U.S. general: ‘wildfire of terrorism’ on march in Africa
TAN-TAN, Morocco (AP) — A senior U.S. general warned Friday that the “wildfire of terrorism” is sweeping across a band of Africa and needs the world’s attention. He spoke at the close of large-scale U.S.-led war games with American, African and European troops.
The African Lion war games, which lasted nearly two weeks, stretched across Morocco, a key U.S, ally, with smaller parts held in Tunisia and Senegal. The annual drills were skipped last year due to the COVID-19 pandemic.
Gen. Stephen J. Townsend, head of the U.S. Africa Command, praised the work accomplished in joint operations, and painted a dark picture of threats besetting parts of Africa.
“I am concerned about the security situation across a band of Africa,” from the Sahel region in the west to the Horn of Africa, Townsend told reporters. He noted deadly attacks by al-Qaida- and Islamic State-linked jihadis and al-Shabab. “All of them are on the march,” he said.
African neighbors are helping governments deal with the threat, but, he added, “all of that does not seem to be sufficient enough to stop what I call ... (the) wildfire of terrorism that’s sweeping that region.”
African Lion saw more than 7,000 troops from seven countries and NATO carry out air, land and sea exercises together.
“It has helped our interoperability, our joint capabilities, and provided readiness and a good opportunity to build cohesion across the forces,” said Maj. Gen. Andrew Rohling, commander of the U.S. Army’s Southern European Task Force Africa. He spoke Friday in the desert town of Tan-Tan.
There was a hitch at the start, with Spain withdrawing from the war games citing budgetary reasons. Press reports attributed the move to Spain’s poor relations with Morocco, a former key partner.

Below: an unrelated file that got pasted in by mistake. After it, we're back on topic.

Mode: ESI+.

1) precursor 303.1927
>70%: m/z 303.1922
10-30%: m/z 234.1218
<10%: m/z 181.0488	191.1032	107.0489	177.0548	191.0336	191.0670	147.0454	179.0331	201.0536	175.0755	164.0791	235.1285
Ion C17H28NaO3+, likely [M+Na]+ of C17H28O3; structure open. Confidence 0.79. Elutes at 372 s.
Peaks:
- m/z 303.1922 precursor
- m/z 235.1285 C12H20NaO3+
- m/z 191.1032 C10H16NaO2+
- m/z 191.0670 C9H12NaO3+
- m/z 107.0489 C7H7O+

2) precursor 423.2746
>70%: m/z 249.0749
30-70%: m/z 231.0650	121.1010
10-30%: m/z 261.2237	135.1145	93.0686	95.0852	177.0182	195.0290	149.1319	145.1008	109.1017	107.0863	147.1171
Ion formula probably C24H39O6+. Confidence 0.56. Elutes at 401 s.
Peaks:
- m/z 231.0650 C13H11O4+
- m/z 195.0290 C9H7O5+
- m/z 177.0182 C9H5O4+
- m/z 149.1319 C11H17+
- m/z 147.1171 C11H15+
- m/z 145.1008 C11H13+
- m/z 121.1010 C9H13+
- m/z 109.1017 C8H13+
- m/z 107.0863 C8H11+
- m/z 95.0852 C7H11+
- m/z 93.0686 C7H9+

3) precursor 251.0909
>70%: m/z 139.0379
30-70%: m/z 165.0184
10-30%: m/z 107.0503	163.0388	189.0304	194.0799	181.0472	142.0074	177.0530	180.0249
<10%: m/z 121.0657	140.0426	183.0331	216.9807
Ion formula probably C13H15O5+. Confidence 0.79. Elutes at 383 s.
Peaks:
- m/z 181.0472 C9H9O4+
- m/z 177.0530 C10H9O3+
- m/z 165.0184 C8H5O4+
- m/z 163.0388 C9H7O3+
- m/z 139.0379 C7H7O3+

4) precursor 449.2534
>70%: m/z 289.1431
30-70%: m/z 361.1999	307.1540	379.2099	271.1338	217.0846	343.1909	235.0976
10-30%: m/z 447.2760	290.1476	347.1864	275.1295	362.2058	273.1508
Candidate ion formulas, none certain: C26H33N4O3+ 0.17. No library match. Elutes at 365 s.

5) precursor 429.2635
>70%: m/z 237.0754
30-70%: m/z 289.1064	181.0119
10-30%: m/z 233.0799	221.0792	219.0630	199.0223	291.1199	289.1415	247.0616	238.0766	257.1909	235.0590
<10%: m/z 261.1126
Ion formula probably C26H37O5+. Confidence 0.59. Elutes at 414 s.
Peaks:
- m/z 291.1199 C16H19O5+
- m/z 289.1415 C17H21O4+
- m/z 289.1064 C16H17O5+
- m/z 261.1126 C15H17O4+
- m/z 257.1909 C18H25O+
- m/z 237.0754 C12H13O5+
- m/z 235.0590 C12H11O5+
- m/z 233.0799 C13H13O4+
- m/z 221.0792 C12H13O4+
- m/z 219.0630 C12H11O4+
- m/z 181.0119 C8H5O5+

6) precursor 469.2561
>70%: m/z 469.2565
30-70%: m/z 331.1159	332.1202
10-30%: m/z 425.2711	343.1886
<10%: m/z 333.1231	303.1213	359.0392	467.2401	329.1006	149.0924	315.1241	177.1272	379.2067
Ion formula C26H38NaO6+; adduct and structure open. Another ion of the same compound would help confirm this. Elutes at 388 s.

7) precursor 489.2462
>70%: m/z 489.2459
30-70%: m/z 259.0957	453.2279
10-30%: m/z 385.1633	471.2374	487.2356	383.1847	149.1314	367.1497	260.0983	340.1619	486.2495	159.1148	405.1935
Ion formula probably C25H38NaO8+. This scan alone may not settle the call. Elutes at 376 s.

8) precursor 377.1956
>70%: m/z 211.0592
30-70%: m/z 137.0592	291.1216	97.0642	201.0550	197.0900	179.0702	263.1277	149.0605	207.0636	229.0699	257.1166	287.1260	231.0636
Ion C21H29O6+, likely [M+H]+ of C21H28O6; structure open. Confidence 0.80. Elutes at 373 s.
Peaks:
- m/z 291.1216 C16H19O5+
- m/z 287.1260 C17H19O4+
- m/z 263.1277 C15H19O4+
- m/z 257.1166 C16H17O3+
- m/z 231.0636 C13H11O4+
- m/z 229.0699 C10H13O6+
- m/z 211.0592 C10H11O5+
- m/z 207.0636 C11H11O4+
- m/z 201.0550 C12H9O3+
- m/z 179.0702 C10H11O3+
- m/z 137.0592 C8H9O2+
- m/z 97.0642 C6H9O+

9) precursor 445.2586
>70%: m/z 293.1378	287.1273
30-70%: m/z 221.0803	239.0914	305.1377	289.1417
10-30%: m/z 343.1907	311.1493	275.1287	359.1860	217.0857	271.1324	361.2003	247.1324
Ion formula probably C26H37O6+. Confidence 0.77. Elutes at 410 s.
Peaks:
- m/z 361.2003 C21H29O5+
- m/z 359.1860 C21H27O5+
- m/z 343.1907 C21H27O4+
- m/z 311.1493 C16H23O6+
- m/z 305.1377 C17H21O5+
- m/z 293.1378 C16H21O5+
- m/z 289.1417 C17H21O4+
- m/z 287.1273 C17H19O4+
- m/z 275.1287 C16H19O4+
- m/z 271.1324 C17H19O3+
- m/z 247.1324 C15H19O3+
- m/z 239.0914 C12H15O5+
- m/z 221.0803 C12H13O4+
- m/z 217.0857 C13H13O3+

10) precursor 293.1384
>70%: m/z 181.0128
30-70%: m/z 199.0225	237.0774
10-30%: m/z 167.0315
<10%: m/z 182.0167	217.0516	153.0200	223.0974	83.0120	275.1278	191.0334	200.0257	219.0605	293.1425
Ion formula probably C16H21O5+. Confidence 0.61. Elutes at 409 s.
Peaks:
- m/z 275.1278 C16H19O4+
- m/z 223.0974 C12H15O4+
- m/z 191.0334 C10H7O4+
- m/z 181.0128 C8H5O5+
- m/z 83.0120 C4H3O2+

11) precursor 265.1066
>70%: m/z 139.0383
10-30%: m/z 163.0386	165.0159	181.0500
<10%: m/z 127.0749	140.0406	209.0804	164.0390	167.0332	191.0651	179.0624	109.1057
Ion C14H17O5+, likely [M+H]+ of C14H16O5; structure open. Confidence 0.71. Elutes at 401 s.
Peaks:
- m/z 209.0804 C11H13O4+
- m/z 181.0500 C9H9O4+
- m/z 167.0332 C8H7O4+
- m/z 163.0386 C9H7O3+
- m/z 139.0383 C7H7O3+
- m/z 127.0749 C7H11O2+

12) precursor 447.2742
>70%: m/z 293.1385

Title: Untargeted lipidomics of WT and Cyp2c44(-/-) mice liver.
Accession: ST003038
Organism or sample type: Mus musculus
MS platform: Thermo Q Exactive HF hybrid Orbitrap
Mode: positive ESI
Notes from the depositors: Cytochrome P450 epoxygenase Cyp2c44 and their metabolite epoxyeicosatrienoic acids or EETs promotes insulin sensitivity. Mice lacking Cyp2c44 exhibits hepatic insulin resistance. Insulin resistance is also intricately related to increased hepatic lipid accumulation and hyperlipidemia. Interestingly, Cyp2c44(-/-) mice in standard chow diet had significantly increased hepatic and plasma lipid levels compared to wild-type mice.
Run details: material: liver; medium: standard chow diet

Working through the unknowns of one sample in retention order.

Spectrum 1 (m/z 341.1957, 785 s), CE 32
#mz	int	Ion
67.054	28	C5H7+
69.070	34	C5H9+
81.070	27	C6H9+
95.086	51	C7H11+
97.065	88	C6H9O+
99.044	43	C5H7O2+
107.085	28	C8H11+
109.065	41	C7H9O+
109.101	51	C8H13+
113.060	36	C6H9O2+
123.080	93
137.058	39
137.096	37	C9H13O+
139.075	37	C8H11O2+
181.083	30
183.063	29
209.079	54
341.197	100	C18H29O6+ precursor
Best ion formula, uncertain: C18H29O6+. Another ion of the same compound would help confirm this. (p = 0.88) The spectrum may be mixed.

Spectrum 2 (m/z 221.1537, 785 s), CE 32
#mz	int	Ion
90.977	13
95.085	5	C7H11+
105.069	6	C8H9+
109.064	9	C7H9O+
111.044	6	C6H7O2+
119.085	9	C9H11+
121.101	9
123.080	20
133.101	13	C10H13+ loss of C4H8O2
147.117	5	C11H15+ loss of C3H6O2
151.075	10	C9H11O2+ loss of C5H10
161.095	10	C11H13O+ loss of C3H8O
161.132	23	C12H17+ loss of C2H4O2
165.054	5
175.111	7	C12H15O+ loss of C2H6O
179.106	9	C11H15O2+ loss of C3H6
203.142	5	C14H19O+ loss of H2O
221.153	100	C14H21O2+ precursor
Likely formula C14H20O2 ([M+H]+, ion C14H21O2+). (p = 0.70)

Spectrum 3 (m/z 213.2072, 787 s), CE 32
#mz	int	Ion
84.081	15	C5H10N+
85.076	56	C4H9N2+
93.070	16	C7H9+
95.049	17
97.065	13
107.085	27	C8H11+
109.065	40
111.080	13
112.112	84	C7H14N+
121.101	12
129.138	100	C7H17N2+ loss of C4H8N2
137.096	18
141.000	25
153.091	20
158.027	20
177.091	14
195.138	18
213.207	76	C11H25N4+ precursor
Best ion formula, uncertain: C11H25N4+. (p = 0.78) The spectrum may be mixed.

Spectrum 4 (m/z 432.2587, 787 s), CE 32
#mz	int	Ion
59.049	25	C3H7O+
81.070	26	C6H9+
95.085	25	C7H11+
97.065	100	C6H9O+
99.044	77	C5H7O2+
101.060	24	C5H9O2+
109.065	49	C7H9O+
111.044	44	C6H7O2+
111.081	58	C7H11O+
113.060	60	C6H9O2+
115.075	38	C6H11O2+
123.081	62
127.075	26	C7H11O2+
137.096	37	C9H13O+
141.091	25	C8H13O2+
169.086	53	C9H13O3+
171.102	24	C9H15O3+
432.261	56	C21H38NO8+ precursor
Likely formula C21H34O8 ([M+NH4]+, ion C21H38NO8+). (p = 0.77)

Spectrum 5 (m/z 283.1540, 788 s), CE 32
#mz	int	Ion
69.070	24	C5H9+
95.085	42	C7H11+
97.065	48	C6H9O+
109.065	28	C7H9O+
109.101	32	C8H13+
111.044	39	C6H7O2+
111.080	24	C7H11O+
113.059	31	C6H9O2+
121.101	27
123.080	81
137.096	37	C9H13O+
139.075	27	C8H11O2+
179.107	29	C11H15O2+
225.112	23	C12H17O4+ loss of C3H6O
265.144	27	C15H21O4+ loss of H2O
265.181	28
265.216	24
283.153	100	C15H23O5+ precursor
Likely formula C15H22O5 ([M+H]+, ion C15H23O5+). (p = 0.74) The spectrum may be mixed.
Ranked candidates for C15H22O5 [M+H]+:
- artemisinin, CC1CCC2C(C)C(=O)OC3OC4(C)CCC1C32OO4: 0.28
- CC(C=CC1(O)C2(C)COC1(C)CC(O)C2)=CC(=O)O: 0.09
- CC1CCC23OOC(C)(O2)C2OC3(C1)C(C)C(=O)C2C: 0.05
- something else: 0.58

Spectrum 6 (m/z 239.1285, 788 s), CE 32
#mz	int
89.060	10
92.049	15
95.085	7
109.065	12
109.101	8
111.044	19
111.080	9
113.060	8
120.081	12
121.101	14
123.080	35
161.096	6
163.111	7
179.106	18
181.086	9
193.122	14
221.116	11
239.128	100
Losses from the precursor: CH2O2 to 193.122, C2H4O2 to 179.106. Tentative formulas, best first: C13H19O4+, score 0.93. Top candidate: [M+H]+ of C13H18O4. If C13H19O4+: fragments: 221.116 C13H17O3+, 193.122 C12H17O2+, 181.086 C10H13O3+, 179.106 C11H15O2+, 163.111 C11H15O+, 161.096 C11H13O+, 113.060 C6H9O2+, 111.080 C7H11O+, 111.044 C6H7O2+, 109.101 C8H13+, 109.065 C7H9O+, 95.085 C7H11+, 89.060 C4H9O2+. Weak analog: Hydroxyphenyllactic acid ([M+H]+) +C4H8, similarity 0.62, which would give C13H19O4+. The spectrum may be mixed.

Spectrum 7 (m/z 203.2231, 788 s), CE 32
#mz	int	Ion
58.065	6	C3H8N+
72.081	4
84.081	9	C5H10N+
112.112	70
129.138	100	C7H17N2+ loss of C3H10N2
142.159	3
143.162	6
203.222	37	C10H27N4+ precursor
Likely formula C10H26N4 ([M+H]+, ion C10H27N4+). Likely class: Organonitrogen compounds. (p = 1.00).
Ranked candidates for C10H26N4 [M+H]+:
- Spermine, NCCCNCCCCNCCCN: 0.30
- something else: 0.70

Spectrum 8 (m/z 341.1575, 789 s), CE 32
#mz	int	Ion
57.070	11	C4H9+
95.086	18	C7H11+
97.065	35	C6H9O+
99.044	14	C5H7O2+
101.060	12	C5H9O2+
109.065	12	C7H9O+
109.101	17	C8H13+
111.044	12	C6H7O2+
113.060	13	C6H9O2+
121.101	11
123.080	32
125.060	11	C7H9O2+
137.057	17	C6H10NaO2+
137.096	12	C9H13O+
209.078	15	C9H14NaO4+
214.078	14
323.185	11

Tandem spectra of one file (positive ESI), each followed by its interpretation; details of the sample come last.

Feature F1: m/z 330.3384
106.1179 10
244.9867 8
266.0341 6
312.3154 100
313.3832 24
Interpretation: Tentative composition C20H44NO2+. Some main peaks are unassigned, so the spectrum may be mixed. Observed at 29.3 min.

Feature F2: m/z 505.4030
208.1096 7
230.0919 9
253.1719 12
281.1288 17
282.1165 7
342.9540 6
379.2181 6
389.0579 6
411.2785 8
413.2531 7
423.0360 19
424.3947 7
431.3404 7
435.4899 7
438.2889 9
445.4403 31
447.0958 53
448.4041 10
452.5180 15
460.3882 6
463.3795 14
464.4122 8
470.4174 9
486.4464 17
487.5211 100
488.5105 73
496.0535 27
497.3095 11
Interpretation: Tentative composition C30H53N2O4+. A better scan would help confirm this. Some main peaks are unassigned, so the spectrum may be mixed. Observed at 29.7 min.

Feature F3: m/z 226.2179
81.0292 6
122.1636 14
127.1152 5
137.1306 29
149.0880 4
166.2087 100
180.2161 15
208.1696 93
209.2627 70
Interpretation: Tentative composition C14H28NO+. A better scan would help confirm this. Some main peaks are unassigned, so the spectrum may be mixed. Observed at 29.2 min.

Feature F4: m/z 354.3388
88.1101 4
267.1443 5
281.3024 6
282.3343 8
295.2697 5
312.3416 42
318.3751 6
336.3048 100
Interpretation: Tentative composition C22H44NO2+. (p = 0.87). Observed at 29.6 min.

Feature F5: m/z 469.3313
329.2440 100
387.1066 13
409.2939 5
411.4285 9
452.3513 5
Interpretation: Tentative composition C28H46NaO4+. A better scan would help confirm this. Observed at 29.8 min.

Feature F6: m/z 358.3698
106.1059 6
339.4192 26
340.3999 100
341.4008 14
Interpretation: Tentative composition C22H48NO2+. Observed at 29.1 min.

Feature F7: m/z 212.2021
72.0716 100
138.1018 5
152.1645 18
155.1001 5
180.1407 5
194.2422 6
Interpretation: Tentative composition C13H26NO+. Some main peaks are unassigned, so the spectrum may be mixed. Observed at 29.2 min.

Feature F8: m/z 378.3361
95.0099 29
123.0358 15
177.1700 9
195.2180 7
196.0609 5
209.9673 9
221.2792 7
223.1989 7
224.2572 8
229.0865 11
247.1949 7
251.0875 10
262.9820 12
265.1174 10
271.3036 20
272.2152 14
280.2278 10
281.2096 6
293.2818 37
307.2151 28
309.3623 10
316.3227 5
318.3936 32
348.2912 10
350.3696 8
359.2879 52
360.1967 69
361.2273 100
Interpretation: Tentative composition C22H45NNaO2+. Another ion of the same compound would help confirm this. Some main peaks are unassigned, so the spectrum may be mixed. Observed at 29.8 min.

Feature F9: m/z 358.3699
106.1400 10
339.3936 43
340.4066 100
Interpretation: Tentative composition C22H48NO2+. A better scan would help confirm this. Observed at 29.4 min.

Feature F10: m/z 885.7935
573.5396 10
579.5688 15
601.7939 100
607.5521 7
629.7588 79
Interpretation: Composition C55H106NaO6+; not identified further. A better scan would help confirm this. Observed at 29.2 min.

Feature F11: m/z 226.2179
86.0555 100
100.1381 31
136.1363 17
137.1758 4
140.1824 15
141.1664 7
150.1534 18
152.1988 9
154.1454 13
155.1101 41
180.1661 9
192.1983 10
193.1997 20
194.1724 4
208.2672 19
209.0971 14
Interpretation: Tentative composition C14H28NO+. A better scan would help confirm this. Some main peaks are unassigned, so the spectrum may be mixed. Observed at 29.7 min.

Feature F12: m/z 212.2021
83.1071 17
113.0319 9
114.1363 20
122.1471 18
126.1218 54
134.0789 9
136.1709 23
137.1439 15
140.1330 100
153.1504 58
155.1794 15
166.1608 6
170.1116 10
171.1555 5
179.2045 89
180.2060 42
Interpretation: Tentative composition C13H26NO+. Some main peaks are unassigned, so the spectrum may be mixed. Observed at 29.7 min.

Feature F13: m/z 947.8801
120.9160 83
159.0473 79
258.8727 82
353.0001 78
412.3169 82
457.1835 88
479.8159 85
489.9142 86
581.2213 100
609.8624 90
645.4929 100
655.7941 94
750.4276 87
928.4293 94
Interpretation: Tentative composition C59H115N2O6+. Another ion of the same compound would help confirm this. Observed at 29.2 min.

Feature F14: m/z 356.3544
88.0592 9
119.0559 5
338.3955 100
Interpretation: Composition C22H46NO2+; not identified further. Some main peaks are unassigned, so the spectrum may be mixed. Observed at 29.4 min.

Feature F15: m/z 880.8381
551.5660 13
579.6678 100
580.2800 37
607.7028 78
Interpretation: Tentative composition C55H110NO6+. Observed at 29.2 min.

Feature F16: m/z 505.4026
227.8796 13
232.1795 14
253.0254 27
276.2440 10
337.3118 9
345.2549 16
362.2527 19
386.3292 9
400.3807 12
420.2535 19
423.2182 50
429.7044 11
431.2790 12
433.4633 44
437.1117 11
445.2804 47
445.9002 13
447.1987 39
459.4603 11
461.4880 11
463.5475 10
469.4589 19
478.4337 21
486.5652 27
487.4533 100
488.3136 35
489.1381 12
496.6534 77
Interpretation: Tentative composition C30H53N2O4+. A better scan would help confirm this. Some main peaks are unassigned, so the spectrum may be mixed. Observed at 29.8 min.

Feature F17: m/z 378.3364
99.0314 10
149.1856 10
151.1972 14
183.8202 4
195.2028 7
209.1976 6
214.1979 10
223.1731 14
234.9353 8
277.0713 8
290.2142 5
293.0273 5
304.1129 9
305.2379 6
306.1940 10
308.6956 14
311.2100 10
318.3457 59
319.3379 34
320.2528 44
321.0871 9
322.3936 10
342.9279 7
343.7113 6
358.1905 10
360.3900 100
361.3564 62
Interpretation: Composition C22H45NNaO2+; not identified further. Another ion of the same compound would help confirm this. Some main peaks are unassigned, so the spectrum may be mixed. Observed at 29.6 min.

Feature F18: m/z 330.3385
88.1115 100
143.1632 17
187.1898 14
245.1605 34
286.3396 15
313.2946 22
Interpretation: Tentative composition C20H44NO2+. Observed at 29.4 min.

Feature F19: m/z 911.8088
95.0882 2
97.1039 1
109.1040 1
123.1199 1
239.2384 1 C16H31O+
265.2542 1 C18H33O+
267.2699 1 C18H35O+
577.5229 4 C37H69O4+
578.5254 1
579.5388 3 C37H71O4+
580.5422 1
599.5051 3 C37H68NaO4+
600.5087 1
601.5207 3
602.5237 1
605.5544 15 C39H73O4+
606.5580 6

The two countries have been at loggerheads since Spain took in the leader of the Polisario Front independence movement — Morocco’s No.1 enemy — for COVID-19 treatment in a Spanish hospital earlier this year. The Polisario is fighting for independence for the Western Sahara, a vast region that Morocco claims as its own.
During the exercise, Morocco held some airborne operations near the Western Sahara and not far from Polisario refugee camps in Tindouf, in neighboring Algeria.
“Those activities have been perfectly conducted and agreed upon between the two militaries,” Moroccan Brigadier Gen. Mohammed Jamil told The Associated Press.
Townsend, asked whether any action spilled into the disputed Western Sahara, was categoric: “I can confirm it did not.”
The participating countries in African Lion were the U.S., Morocco, Tunisia, Senegal, Italy, The Netherlands and Britain. Observers also attended from countries including Egypt, Qatar, Niger and Mali.
Elaine Ganley in Paris and Krista Larson in Dakar contributed.